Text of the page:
CARMEN – Review by Marilyn Ferdinand

Natascha McElhone plays Carmen, the put-upon sister of a priest who was forced to sacrifice her own life and happiness to meet his needs and the expectations of her family. Gray-haired, dressed in black, unsmiling, and silent, Carmen manages the rectory, cleans up in the church, and snaps to her brother’s commands like a dog. When he dies unexpectedly, she is unceremoniously thrown out of her home as the new sister to the new priest takes over. With no job, no home, no money, and nothing but the monsignor’s assurance that she will find paradise after she dies, Carmen must use her wits and divine providence in the form of a pigeon to remake her life.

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SPOTLIGHT September 2022: Ayoka Chenzira, filmmaker, educator, transmedia storyteller

Ayoka Chenzira is a pioneering Black filmmaker who has pushed the boundaries of where cinema can go. As an educator, she has encouraged new generations of women to find and raise their voices as they pursue careers in the liberal arts. Her dedication to ensuring that authentic African American experiences find their way into the mainstream of American society enriches us all.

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ALMA’S RAINBOW – Reviewed by Marilyn Ferdinand

While all Black filmmakers need more recognition, the award-winning independent producer, director, animator, Ayoka Chenzira has been particularly in need of rediscovery. Visual media have been made richer by her focus on developing stories of Black life and educating the next generation of Black filmmakers, including her daughter HaJ, her collaborator on HERadventure, an online, interactive fantasy film posted on Chenzira’s website and YouTube channel. Now, Academy Film Archive, The Film Foundation, and Milestone Films have produced a 4K restoration of her only feature film, Alma’s Rainbow (1994), in which a teenage girl, her mother, and her aunt all come of age in different ways.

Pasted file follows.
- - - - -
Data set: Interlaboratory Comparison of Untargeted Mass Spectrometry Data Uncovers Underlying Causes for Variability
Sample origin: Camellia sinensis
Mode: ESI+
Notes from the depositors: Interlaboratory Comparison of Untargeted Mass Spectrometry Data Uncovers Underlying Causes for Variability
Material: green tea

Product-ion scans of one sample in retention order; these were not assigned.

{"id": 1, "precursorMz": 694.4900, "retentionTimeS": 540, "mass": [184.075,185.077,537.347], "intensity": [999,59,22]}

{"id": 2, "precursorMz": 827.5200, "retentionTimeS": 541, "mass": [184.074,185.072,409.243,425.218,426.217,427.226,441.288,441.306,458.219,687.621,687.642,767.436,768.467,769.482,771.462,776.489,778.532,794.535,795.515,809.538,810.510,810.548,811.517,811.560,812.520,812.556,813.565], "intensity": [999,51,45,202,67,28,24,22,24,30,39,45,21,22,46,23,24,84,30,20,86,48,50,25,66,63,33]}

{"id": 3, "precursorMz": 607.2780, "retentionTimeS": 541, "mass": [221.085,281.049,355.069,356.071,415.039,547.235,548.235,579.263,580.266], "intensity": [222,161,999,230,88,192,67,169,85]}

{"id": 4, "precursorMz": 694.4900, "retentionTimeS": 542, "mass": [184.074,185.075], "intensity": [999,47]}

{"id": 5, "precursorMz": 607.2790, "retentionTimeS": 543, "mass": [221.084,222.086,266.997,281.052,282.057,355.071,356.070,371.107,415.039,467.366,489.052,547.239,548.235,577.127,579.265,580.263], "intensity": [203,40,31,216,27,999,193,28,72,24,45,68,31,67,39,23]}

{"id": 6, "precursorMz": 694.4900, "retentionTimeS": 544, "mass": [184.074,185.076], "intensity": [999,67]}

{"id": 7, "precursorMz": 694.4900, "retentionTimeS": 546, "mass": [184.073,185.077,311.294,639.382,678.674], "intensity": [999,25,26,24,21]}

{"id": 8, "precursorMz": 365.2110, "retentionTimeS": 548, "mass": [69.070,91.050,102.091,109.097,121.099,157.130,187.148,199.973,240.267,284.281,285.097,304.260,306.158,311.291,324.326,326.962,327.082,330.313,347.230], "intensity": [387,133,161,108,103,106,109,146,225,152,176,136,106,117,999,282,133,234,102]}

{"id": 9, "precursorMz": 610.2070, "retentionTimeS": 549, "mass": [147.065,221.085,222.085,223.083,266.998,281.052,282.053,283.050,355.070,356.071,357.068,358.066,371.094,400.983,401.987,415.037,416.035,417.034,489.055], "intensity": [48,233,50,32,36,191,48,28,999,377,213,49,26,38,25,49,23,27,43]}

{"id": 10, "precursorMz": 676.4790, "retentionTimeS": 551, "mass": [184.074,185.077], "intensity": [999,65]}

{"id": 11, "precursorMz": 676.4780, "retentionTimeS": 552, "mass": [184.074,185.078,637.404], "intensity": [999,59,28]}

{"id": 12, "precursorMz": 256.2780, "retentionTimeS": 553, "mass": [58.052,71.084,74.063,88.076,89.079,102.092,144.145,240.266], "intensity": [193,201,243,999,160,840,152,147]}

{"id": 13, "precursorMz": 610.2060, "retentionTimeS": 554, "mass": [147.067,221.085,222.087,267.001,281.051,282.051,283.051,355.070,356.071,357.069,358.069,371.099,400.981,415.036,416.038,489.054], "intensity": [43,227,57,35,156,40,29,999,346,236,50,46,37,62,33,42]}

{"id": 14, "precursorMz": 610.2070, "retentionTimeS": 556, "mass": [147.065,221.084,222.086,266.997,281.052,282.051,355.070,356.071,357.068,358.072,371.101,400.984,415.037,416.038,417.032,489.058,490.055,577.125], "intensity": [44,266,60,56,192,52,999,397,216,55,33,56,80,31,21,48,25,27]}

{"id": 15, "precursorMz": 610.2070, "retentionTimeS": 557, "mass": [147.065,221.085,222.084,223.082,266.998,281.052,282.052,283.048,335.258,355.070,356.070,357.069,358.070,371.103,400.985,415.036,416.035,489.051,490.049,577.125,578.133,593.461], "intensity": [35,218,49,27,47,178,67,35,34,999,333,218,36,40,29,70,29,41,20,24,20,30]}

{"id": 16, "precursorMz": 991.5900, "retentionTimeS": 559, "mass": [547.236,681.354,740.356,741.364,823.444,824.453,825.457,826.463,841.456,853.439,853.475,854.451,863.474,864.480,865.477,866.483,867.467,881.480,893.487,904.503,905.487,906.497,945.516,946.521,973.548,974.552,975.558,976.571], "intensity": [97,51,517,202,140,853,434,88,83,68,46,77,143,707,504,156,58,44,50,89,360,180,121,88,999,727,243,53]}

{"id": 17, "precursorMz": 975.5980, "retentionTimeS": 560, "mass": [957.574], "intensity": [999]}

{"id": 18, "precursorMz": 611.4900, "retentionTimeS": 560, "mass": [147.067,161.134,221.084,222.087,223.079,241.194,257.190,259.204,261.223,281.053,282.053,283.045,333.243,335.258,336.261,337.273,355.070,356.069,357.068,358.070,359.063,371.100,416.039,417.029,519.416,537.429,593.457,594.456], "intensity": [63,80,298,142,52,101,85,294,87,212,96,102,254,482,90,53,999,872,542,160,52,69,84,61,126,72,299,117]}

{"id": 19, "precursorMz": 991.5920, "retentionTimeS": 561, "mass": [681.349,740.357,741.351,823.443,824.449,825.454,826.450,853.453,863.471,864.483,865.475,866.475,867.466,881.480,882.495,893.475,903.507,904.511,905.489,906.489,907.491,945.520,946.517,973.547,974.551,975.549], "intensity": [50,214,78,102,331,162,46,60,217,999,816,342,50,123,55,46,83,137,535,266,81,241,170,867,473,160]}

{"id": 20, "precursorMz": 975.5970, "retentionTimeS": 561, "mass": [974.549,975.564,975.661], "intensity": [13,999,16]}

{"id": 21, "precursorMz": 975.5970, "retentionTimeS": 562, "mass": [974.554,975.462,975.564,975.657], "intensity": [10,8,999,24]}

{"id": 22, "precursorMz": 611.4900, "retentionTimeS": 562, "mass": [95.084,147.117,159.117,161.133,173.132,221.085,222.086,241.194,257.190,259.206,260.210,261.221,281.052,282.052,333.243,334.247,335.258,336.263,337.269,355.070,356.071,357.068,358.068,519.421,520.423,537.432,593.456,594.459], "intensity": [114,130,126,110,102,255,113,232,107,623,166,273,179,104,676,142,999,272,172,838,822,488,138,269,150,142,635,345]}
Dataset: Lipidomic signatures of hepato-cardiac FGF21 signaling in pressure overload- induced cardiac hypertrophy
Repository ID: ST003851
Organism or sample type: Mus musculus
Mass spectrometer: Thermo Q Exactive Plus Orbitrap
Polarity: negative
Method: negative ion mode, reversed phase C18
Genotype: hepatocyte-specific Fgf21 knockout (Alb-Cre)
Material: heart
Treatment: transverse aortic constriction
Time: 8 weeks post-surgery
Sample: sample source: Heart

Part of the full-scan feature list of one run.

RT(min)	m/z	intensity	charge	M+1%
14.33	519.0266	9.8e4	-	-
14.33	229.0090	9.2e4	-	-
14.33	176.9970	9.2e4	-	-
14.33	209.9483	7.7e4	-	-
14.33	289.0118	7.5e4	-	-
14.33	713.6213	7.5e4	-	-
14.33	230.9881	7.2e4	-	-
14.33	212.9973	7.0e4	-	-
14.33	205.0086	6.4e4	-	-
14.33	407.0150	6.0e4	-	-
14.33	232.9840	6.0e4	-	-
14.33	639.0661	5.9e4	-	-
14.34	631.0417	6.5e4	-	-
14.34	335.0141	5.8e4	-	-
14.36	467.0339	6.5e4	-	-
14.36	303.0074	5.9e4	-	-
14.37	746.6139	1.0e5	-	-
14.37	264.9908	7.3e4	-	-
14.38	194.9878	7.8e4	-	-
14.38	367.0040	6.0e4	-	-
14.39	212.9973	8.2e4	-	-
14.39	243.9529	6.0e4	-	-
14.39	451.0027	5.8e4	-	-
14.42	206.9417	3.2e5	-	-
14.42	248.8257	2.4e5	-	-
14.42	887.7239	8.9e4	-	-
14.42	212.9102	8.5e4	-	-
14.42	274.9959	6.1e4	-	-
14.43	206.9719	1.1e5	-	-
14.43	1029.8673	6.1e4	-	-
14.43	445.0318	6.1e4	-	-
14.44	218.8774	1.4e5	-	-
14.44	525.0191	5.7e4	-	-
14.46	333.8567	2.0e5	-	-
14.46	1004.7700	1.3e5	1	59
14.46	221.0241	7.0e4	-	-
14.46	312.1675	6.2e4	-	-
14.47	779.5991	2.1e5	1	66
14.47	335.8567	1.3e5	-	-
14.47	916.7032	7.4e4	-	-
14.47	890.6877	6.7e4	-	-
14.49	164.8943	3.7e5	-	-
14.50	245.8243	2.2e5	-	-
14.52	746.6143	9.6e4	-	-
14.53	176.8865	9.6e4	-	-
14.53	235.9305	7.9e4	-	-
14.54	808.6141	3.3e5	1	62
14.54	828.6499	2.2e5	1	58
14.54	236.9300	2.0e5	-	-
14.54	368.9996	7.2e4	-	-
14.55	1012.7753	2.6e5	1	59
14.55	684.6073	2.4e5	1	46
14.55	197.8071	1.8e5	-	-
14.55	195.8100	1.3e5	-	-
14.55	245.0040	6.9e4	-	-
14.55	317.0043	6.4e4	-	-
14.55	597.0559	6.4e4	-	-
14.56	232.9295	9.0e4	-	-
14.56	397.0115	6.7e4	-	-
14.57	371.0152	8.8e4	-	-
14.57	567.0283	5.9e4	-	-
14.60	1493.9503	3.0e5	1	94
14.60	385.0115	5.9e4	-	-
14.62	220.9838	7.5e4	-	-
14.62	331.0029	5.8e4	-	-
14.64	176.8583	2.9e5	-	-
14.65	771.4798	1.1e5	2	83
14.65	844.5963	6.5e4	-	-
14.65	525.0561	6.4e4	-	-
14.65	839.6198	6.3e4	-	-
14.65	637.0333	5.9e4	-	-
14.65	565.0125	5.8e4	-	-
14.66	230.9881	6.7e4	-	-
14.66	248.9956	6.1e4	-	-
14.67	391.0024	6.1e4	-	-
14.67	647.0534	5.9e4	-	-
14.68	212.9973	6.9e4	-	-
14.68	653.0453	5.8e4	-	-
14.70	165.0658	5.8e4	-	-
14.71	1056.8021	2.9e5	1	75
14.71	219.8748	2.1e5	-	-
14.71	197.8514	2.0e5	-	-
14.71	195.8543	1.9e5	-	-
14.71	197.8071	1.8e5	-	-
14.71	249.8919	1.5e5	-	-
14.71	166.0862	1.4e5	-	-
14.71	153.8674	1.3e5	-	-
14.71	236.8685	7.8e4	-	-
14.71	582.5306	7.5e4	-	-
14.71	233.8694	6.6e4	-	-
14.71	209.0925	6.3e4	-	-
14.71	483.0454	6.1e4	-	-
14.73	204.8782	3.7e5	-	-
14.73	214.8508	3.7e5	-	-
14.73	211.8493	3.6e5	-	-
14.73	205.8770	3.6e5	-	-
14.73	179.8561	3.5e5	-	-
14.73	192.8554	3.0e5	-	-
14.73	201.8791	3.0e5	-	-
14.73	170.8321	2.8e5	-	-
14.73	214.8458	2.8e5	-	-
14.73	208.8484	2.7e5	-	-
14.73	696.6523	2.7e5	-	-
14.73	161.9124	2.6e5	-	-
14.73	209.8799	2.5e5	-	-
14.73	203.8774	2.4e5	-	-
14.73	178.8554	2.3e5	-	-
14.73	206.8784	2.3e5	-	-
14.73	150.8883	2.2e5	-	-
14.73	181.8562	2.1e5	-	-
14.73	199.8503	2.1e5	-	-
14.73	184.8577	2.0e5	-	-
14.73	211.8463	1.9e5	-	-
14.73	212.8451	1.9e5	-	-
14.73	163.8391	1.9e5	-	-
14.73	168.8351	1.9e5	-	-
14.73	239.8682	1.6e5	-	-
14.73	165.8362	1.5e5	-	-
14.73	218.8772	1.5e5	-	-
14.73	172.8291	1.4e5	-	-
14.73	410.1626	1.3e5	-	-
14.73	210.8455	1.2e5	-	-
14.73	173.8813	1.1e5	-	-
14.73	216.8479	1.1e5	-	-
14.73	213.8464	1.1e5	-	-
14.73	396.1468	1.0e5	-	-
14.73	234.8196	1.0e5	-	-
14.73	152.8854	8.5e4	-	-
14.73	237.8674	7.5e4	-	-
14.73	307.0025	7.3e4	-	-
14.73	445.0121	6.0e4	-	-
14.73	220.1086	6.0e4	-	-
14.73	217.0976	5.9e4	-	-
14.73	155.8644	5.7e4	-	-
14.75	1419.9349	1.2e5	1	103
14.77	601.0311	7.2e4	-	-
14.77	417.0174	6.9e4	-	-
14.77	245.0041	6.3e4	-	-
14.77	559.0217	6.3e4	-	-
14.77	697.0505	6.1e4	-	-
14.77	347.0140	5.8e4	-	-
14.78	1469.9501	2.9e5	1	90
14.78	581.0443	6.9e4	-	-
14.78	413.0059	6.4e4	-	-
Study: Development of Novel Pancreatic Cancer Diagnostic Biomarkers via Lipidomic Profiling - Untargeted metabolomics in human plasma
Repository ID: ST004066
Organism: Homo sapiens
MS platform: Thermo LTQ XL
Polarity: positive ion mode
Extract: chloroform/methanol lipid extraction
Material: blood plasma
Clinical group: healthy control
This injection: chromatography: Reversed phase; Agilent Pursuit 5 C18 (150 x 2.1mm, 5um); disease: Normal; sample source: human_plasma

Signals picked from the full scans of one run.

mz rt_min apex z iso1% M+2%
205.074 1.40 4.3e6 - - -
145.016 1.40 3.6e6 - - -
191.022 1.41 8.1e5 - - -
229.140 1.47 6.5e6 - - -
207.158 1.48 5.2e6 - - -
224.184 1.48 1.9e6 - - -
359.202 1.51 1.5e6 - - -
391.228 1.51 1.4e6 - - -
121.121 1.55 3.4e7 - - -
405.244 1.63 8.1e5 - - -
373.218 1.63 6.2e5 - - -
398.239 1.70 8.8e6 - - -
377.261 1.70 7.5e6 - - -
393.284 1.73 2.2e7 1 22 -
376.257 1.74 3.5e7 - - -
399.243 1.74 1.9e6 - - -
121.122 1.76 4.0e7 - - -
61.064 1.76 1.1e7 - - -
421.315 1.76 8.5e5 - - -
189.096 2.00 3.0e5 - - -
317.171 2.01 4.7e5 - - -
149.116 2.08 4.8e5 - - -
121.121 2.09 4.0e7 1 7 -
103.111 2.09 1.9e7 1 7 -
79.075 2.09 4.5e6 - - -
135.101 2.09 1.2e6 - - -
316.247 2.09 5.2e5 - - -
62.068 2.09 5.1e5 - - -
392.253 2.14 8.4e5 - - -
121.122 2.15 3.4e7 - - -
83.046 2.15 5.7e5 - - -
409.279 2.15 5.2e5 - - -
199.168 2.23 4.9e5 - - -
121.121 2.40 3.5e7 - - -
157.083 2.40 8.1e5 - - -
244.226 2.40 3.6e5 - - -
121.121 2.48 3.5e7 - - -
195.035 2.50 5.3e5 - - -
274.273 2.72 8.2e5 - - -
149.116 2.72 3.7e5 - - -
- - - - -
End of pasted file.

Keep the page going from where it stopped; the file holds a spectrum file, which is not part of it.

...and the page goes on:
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LOVING HIGHSMITH – Review by Marilyn Ferdinand

Social-climbing killer Tom Ripley is one of the most memorable characters in all of fiction, one who has been memorialized on the silver screen several times. The genius behind his creation, Patricia Highsmith, was a well-known, successful writer at the very beginning of her career, when her debut novel, Strangers on a Train (1950), was optioned by Alfred Hitchcock for his masterful 1951 film of the same name.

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TO A MORE PERFECT UNION: U.S. V. WINDSOR – Reviewed by Marilyn Ferdinand

At this scary moment during which ultraconservative Americans in positions of power have our civil and constitutional rights in their crosshairs, it is vital that we remember the battles of the past as guideposts to help us secure our future. In To a More Perfect Union: U.S. v. Windsor, documentary producer and director Donna Vaccaro takes us back to 2013, when the U.S. Supreme Court declared the Defense of Marriage Act (DOMA) unconstitutional, paving the way for legal same-sex marriage in all 50 states.